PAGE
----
Electoral Year 2012: France

The impact of France's decision on the economic climate in Europe.

Background

Europe's second largest economy faces important decisions this year. After the Presidential elections in April and May, legislature elections are to take place in mid-June. These will show whether the elected government will be successful in effecting its programmes or whether, yet again, compromise within a period of cohabitation will be called for. The French are more prudent in 2012 than they were during former presidential elections. A majority voted for the two moderate candidates Nicolas Sarkozy (UMP – Union pour un Mouvement Populaire) with 27.2% and Francois Hollande (PS – Parti Socialiste) with 28.6% during the first round of elections in April. Both candidates have another week to prove their strengths and offer their weaknesses to the electorate before a final decision will be reached in the second round on May 6th.

However, extreme protest votes have also been of importance as nationalist Marine Le Pen (FN – Front National) won about six million votes and was less than ten percentage points behind incumbent President Nicolas Sarkozy. Communist leader Jean-Luc Melenchon (PC – Parti Communiste) with his popular anti-austerity plans, received 11.1% of total votes. This expresses just how unpopular Sarkozy has become.

Common to all candidates however was their strongly anti-European and anti-liberal discourse in a France whose debt rating has been slashed from triple A to AA+, whose public debt has hit 86.1% of GDP with zero economic growth predicted by the Bank of France, and where 9.4% face unemployment (with the youth unemployment rate touching 22.4%). France is a country hit by the crisis, and as Francois Bayrou of the democratic movement warned in the pre-electoral debates, might be facing the same fate as Portugal or Spain. In his article in the "Courrier International", Eric Cholargues that in the absence of a consensus, and a lack of courage by its leaders, France has seen its "European dream" turn into "economic horror".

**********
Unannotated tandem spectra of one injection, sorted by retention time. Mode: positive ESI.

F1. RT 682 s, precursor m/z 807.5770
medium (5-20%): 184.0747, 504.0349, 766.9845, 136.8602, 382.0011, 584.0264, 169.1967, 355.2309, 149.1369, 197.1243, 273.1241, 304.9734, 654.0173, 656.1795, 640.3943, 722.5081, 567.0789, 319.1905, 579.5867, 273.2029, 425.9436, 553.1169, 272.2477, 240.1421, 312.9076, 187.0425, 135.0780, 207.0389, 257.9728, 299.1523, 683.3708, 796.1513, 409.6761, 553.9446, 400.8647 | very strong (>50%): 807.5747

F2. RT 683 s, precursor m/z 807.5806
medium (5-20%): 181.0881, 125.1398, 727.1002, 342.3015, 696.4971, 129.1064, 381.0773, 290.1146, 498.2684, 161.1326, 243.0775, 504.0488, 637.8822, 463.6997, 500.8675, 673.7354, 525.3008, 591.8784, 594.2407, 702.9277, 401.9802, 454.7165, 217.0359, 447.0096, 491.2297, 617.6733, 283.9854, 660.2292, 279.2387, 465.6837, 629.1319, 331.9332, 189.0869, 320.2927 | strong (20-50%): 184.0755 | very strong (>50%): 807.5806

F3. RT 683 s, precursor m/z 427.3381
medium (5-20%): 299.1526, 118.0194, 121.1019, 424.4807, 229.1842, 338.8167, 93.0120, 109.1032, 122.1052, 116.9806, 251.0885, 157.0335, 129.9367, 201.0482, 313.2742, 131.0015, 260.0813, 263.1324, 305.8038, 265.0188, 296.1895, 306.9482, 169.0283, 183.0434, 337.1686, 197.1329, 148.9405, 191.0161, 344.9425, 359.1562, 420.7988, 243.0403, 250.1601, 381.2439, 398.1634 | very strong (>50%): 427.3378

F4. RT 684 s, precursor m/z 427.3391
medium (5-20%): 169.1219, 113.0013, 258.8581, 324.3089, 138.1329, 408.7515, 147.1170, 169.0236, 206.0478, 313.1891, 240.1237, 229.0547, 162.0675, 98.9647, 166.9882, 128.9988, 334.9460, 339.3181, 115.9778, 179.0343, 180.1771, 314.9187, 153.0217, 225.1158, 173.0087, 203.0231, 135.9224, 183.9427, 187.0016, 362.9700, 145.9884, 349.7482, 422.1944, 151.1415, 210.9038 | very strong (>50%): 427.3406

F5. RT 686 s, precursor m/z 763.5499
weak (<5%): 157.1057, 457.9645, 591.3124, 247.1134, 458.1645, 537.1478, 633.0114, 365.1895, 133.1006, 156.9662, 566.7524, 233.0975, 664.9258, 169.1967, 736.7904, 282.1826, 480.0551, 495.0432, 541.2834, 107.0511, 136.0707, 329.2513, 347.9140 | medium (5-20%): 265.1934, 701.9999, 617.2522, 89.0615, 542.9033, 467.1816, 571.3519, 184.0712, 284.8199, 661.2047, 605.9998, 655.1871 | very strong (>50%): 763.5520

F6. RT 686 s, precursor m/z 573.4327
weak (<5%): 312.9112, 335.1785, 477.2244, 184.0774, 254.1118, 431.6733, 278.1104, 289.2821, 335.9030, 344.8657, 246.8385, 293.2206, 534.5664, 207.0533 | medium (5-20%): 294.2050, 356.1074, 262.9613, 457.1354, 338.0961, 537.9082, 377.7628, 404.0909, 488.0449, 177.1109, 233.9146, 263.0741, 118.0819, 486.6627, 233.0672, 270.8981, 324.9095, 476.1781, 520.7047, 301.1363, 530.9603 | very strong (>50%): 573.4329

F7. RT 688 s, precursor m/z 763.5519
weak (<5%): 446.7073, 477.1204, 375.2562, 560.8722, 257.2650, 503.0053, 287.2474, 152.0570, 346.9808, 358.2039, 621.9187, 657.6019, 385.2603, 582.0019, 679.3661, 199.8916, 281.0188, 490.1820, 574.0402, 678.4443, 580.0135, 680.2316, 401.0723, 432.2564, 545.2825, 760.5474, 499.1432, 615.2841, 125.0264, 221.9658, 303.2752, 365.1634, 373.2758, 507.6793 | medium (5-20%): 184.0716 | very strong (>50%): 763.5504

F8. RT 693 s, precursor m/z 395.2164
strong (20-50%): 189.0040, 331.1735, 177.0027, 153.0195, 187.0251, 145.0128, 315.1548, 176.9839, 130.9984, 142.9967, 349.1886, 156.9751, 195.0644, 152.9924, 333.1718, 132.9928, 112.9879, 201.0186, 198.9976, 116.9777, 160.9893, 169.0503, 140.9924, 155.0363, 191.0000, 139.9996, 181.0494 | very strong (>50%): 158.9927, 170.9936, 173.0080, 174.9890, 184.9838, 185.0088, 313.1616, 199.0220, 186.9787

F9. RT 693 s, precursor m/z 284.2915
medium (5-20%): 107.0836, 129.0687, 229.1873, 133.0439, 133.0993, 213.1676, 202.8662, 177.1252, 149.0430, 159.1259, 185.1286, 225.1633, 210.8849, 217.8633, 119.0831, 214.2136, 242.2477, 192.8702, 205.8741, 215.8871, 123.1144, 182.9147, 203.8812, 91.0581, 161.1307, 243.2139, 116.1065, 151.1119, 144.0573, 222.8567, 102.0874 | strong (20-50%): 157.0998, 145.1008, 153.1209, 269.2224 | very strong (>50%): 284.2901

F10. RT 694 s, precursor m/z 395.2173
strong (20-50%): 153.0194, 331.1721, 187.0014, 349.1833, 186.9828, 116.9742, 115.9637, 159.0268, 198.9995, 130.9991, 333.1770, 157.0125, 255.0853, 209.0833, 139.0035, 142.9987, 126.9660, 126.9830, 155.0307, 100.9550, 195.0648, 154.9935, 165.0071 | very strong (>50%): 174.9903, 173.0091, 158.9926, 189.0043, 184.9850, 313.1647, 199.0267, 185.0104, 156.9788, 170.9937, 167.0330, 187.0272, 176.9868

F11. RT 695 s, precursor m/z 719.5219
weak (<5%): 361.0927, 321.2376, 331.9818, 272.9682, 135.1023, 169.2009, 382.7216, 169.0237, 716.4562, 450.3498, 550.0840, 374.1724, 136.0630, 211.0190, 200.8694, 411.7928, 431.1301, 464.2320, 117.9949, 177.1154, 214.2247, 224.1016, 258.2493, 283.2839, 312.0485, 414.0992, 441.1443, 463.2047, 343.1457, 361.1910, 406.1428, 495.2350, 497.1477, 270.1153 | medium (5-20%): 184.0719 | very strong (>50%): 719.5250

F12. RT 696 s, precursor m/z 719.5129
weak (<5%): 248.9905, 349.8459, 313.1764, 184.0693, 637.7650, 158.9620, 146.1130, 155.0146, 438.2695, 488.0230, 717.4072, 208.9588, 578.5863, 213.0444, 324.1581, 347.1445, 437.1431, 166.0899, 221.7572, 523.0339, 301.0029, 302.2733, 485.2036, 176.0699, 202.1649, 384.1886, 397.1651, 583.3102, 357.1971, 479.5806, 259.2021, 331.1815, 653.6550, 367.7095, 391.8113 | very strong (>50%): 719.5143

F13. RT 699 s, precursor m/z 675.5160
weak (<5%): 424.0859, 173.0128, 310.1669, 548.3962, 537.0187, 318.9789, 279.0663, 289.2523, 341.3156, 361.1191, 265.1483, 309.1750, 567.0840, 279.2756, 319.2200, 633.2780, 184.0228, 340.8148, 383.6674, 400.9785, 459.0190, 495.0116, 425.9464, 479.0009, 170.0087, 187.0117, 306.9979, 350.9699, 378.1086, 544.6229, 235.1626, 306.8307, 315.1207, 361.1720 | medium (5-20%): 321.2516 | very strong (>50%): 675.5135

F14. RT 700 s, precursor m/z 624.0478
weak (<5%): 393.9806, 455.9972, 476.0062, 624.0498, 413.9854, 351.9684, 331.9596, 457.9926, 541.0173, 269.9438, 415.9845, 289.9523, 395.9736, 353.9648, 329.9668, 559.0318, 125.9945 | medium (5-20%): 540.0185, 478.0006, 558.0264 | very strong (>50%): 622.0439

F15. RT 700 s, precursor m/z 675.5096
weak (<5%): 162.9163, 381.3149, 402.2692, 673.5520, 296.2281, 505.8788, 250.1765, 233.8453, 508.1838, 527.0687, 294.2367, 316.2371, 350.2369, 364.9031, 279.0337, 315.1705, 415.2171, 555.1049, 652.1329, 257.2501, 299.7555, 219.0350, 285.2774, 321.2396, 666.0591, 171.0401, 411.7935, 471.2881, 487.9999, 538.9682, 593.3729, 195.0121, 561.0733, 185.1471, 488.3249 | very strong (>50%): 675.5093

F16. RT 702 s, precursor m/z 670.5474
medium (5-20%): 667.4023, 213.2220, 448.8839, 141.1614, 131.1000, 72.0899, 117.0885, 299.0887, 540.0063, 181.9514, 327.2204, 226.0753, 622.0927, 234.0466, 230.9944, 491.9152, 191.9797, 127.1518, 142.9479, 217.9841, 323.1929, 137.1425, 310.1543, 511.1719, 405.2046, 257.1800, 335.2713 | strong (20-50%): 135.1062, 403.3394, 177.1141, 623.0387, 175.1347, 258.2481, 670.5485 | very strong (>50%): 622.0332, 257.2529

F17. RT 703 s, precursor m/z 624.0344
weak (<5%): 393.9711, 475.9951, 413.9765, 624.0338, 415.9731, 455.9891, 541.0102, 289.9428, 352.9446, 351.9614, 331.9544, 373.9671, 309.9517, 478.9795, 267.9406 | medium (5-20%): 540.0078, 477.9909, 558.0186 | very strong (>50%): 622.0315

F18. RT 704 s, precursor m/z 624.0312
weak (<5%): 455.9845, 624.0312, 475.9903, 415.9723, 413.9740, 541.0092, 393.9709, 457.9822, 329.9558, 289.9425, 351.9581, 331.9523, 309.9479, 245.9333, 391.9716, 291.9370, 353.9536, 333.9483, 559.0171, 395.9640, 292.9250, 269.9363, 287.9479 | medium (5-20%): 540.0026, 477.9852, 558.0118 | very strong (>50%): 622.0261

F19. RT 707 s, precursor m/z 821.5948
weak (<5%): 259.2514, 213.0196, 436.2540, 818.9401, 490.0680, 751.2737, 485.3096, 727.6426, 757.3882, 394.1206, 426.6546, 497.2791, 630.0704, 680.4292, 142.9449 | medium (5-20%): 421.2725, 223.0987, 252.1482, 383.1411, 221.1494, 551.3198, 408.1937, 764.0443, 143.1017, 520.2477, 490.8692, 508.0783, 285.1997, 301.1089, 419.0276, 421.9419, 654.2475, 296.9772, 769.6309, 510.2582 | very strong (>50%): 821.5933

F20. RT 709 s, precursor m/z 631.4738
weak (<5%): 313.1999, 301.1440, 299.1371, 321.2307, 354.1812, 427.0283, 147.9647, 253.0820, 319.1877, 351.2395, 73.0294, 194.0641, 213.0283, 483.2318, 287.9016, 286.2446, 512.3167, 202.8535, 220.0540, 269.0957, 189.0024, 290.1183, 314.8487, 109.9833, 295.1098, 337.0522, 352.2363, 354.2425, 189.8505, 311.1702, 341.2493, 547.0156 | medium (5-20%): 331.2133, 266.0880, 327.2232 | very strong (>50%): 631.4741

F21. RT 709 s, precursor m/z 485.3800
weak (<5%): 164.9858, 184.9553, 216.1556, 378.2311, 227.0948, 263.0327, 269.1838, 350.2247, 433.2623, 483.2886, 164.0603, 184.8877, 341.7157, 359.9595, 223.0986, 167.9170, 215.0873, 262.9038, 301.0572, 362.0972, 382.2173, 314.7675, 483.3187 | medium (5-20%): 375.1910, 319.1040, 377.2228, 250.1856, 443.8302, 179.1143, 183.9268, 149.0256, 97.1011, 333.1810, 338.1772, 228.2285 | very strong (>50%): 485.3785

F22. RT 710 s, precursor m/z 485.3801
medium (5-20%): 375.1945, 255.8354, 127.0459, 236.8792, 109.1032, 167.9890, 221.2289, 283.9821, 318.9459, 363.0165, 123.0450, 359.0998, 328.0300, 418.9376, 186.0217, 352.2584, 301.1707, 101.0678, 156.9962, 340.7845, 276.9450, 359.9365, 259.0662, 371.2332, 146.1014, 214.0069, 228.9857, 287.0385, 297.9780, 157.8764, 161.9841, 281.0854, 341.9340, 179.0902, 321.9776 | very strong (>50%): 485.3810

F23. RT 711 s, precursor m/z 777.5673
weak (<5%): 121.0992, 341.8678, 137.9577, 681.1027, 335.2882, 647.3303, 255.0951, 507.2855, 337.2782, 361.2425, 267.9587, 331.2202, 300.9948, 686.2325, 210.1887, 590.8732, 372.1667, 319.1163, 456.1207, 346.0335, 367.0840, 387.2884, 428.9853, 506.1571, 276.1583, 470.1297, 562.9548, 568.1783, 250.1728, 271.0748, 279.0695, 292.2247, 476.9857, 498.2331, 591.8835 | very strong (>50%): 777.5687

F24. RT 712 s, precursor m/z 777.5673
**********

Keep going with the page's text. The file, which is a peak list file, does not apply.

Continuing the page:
Why is it relevant?

General dissatisfaction with Sarkozy’s policy style makes Francois Hollande a favorite for the second round. Hollande is against austerity and wishes to create more than 60,000 new jobs in the national education system. However he is not clear about how exactly he intends to cut expenses, and his plans to tax incomes over €1mn have also scared away France's wealthiest. Some have already started preparing for their flight to Belgium or Switzerland in case of his election.

However, his pragmatic and consensual attitude has made people see him as the only candidate who could truly hold his own against Angela Merkel’s unpopular austerity plans for the European Union. He represents a force of opposition, which for the moment seems nonexistent in Europe. In a note in the New York Times, Paul Krugman says Hollande should be supported, because of, rather than in spite of, the fact that his economic policy is unclear, while Sarkozy’s is more delineated: “If Sarkozy somehow pulls off an upset win, it will mean more of the same European economic orthodoxy — the insistence that fiscal responsibility is the only virtue and austerity the universal answer. This orthodoxy somehow retains its grip despite overwhelming evidence that it’s wrong and disastrous failures in practice.”

Hollande has already announced that if elected, he plans to renegotiate the European Treaty signed during Sarkozy's presidency. Hollande believes he has support not just from the European Left but also from the conservatives who might be saying to themselves that the current direction will only result in victory for the populists. Therefore, those who seek a change of direction in Europe, including politicians in Germany, hope for Hollande's victory and the consequent end of the ‘Merkozy’ politics of budgetary equilibrium.

French presidential elections this year are therefore far from a regional or private affair, and the whole of Europe is observing it keenly.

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